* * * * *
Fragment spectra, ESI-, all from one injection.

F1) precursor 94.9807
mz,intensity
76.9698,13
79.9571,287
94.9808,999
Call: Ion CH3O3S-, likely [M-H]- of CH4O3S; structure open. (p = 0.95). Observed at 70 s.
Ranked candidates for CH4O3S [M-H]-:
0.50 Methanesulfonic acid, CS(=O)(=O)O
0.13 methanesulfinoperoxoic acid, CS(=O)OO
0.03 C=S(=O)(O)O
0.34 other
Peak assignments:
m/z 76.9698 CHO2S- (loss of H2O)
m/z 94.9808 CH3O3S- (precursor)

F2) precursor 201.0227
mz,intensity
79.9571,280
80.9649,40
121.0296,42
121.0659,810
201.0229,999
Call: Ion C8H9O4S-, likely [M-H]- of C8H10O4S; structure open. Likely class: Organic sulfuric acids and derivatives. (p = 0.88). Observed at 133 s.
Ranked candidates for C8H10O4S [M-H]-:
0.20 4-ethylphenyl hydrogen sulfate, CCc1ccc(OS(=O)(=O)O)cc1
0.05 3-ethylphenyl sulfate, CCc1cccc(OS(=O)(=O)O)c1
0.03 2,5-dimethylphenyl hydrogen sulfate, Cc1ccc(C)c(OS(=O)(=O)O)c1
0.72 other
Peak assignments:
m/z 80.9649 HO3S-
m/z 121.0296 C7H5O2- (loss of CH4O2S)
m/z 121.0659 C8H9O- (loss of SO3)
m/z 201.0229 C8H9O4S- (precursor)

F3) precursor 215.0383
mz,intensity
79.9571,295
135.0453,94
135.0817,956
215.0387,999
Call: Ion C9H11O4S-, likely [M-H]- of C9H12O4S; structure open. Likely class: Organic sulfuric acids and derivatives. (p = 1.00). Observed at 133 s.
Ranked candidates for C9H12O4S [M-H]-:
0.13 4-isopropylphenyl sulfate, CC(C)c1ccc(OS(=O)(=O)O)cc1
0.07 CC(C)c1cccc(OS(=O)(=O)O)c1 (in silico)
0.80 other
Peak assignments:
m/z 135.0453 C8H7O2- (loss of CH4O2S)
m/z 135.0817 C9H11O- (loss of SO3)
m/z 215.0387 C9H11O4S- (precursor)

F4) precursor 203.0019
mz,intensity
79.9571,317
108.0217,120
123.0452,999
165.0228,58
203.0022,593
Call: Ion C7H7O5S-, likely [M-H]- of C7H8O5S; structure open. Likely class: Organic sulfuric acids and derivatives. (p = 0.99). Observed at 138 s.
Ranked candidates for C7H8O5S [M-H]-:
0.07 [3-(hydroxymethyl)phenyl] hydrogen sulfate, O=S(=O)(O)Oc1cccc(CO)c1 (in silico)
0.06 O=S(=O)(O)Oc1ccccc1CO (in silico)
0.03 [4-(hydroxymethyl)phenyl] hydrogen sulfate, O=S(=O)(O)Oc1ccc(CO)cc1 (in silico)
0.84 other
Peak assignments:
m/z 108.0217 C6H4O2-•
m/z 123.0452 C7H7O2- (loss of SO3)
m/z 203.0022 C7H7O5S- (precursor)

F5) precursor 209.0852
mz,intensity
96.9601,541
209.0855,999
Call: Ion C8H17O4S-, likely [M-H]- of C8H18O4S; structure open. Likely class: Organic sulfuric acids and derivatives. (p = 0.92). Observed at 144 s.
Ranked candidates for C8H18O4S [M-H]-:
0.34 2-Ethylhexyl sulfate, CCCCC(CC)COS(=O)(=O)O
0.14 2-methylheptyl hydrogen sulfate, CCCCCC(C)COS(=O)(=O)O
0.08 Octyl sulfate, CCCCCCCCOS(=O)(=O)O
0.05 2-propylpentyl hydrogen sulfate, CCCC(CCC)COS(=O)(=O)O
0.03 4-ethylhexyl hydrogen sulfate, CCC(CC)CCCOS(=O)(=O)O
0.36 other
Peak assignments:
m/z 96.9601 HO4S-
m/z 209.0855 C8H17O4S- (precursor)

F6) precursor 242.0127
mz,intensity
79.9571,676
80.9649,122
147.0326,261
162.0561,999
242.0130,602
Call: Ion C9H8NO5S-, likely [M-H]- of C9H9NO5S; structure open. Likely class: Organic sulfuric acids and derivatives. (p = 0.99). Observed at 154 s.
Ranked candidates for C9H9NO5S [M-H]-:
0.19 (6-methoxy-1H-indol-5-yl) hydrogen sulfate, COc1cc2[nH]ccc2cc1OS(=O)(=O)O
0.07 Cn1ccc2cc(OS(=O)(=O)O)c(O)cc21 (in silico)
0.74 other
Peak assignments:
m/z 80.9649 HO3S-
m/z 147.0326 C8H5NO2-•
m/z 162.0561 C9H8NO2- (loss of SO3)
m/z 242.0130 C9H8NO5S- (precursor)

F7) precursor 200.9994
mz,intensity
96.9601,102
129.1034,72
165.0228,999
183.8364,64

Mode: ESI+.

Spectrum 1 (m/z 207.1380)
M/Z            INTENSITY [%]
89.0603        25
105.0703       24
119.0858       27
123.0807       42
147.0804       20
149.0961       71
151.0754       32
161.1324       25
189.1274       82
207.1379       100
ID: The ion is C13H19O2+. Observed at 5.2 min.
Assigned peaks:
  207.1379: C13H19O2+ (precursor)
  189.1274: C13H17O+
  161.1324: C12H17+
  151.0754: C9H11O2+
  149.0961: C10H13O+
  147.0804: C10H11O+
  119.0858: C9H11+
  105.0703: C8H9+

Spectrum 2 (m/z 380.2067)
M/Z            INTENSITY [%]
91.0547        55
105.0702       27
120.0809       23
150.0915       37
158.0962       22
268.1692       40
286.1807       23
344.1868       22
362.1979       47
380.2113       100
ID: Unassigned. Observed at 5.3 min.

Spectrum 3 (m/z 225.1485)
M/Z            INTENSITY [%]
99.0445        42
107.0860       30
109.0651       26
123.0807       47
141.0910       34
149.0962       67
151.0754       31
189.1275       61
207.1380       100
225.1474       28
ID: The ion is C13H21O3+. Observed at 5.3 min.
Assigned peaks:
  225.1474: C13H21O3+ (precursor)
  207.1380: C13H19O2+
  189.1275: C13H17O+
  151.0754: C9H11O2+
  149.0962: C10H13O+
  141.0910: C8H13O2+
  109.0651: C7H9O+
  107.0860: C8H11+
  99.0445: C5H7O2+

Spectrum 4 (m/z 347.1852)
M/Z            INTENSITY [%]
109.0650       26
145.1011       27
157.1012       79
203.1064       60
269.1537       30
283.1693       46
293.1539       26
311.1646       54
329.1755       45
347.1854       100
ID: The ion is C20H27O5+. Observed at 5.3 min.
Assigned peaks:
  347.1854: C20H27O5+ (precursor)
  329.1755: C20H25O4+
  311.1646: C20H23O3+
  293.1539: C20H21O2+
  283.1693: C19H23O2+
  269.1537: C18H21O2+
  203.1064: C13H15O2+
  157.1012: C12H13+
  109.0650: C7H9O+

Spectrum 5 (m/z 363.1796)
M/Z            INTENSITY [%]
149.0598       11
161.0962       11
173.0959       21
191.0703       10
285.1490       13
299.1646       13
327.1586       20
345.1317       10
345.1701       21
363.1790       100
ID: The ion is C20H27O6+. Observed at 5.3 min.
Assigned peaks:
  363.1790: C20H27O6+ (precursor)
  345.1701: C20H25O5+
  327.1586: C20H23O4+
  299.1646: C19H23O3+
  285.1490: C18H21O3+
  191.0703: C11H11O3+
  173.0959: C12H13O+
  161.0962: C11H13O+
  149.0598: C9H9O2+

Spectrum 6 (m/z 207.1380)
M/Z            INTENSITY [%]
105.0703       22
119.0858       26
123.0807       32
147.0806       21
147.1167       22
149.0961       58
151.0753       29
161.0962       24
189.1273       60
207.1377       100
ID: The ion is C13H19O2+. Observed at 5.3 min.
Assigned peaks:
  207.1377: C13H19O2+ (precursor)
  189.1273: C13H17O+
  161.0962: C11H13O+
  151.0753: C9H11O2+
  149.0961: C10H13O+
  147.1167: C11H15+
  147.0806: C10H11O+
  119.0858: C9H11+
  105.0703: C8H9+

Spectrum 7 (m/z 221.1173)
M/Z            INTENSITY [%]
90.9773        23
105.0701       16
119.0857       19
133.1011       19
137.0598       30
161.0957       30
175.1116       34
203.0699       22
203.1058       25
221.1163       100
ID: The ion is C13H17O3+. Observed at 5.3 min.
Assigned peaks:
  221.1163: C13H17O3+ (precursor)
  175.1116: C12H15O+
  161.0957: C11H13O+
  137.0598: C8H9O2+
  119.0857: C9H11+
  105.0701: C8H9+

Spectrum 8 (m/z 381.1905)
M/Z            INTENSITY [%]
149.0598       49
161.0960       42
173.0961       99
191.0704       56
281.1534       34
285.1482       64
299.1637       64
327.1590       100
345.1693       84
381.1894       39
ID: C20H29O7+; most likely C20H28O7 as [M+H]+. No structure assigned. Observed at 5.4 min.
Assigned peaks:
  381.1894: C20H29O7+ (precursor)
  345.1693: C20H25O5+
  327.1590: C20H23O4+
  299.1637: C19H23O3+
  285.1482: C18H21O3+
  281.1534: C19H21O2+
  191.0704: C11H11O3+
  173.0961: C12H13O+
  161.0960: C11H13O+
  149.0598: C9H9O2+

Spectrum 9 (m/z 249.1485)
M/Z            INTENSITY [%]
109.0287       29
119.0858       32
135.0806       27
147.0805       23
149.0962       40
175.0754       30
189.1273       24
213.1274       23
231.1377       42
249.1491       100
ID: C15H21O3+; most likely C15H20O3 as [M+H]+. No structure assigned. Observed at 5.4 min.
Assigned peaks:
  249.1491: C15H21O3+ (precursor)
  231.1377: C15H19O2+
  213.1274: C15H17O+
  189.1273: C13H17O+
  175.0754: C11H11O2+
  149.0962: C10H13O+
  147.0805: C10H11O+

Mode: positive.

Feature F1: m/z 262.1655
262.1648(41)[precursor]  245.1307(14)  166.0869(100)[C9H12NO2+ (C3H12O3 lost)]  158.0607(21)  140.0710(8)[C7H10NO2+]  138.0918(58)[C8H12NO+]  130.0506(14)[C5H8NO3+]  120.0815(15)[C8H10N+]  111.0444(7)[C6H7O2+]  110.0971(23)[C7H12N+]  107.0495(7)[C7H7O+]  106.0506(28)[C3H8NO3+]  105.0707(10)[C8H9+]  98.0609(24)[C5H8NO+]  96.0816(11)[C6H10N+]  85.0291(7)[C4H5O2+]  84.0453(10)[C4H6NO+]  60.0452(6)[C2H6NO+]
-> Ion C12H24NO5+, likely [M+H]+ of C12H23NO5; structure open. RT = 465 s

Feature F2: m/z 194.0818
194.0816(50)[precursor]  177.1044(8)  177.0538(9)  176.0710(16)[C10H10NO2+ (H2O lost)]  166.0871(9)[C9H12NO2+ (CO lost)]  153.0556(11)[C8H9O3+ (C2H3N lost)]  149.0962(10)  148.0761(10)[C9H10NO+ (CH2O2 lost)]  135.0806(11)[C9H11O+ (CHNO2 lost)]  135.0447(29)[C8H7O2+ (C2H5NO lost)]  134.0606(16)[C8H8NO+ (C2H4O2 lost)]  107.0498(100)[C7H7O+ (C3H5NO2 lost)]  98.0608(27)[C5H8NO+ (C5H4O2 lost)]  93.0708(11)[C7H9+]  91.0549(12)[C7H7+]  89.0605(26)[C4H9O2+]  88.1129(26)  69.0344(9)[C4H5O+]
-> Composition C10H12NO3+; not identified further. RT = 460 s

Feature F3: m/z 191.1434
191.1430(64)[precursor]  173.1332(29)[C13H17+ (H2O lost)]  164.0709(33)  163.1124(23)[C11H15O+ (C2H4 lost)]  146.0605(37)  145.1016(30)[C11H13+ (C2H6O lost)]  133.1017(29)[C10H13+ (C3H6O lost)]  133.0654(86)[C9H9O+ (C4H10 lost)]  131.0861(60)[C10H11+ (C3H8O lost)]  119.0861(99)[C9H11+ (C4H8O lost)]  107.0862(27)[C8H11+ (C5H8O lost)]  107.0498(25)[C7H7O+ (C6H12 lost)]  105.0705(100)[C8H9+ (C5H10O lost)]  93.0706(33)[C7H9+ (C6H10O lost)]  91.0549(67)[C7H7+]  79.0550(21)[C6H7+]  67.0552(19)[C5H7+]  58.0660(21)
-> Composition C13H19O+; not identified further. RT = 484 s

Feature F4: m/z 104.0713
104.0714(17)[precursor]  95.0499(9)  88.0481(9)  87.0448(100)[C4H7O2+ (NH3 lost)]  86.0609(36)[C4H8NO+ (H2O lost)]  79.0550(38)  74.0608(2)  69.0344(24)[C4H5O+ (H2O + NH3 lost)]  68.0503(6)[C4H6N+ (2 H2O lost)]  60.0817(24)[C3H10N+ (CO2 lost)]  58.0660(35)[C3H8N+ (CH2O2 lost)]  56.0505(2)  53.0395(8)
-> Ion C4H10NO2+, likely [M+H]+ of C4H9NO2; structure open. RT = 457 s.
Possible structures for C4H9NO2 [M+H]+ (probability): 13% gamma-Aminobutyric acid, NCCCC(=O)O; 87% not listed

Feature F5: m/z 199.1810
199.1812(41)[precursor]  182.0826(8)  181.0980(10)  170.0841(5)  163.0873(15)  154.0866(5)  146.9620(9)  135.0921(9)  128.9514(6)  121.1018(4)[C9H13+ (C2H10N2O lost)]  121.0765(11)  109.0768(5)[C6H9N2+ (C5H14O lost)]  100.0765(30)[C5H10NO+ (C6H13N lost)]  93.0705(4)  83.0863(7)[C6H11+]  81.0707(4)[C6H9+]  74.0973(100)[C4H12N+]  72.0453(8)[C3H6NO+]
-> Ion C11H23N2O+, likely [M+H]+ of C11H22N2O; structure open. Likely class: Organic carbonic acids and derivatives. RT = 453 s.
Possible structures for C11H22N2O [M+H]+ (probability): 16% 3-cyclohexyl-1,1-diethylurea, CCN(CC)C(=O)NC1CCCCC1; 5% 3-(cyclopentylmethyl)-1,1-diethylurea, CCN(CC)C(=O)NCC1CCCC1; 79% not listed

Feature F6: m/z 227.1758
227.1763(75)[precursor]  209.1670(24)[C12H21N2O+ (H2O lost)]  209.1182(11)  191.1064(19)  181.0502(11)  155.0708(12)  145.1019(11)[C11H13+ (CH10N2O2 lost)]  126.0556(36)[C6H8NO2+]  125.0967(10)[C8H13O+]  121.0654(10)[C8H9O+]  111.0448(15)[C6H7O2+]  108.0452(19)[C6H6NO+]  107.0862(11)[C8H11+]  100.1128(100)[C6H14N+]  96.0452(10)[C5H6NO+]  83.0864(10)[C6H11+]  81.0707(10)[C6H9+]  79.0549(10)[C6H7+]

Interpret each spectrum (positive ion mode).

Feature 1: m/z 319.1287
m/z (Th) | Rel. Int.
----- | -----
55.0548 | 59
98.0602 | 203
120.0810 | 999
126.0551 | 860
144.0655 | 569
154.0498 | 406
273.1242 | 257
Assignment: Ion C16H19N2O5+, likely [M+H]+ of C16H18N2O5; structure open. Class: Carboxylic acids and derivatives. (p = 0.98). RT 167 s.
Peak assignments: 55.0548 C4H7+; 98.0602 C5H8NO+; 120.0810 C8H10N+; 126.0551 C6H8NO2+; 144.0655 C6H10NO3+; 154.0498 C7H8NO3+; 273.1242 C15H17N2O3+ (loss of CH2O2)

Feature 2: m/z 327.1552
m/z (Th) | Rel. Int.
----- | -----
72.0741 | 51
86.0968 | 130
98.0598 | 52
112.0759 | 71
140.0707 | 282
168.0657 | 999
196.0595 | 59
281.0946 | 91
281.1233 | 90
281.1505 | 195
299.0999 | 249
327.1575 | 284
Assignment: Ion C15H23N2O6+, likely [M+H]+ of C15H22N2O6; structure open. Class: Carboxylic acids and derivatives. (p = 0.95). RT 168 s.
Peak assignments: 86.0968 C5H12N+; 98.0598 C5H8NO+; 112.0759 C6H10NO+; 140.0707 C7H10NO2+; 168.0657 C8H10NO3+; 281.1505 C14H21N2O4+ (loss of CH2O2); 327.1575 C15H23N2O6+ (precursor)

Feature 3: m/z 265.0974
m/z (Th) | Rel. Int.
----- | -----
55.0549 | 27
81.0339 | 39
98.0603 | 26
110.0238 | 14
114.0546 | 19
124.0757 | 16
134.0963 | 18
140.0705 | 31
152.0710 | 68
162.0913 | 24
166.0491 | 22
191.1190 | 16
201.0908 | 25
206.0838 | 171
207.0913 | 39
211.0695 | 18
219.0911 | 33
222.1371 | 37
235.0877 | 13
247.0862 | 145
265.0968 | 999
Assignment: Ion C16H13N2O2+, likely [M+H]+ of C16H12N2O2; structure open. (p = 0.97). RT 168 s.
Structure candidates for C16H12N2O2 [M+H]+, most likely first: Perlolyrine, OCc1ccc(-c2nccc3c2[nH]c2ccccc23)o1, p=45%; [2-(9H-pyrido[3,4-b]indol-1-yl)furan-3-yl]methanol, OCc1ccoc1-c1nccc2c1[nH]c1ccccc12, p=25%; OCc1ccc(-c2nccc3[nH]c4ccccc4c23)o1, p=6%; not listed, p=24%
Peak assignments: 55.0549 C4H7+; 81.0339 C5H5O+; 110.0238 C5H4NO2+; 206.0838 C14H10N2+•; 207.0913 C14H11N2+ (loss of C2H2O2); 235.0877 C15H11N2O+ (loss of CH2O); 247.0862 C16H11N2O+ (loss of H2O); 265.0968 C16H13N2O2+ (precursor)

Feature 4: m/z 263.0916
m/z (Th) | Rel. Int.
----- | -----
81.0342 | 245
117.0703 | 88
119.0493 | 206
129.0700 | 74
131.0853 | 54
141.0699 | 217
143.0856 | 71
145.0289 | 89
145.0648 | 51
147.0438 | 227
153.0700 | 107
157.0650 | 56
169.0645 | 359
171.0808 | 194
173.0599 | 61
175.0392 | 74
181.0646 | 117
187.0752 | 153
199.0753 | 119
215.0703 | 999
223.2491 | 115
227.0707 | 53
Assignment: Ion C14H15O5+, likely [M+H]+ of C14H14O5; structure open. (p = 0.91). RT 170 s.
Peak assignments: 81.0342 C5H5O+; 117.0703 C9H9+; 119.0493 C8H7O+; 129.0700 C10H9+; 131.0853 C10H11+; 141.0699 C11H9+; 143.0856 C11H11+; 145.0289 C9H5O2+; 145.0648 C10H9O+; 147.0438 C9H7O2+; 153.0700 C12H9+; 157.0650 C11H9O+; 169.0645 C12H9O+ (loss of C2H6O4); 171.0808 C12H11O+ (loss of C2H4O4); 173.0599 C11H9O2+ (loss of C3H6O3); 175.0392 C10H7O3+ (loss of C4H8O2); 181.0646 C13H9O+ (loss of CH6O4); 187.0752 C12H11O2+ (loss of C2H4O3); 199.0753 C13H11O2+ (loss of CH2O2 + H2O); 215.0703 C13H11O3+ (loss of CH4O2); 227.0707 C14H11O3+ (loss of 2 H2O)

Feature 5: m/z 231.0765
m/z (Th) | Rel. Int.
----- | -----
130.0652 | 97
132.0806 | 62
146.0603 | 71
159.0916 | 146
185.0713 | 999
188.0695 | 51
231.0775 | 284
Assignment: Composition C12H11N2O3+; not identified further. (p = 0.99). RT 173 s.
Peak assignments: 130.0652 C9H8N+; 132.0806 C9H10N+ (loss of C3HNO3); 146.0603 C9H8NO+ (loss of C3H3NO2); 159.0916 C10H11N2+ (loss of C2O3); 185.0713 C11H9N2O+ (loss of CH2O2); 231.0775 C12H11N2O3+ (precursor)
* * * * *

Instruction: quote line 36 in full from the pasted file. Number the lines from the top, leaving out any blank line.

79.9571,295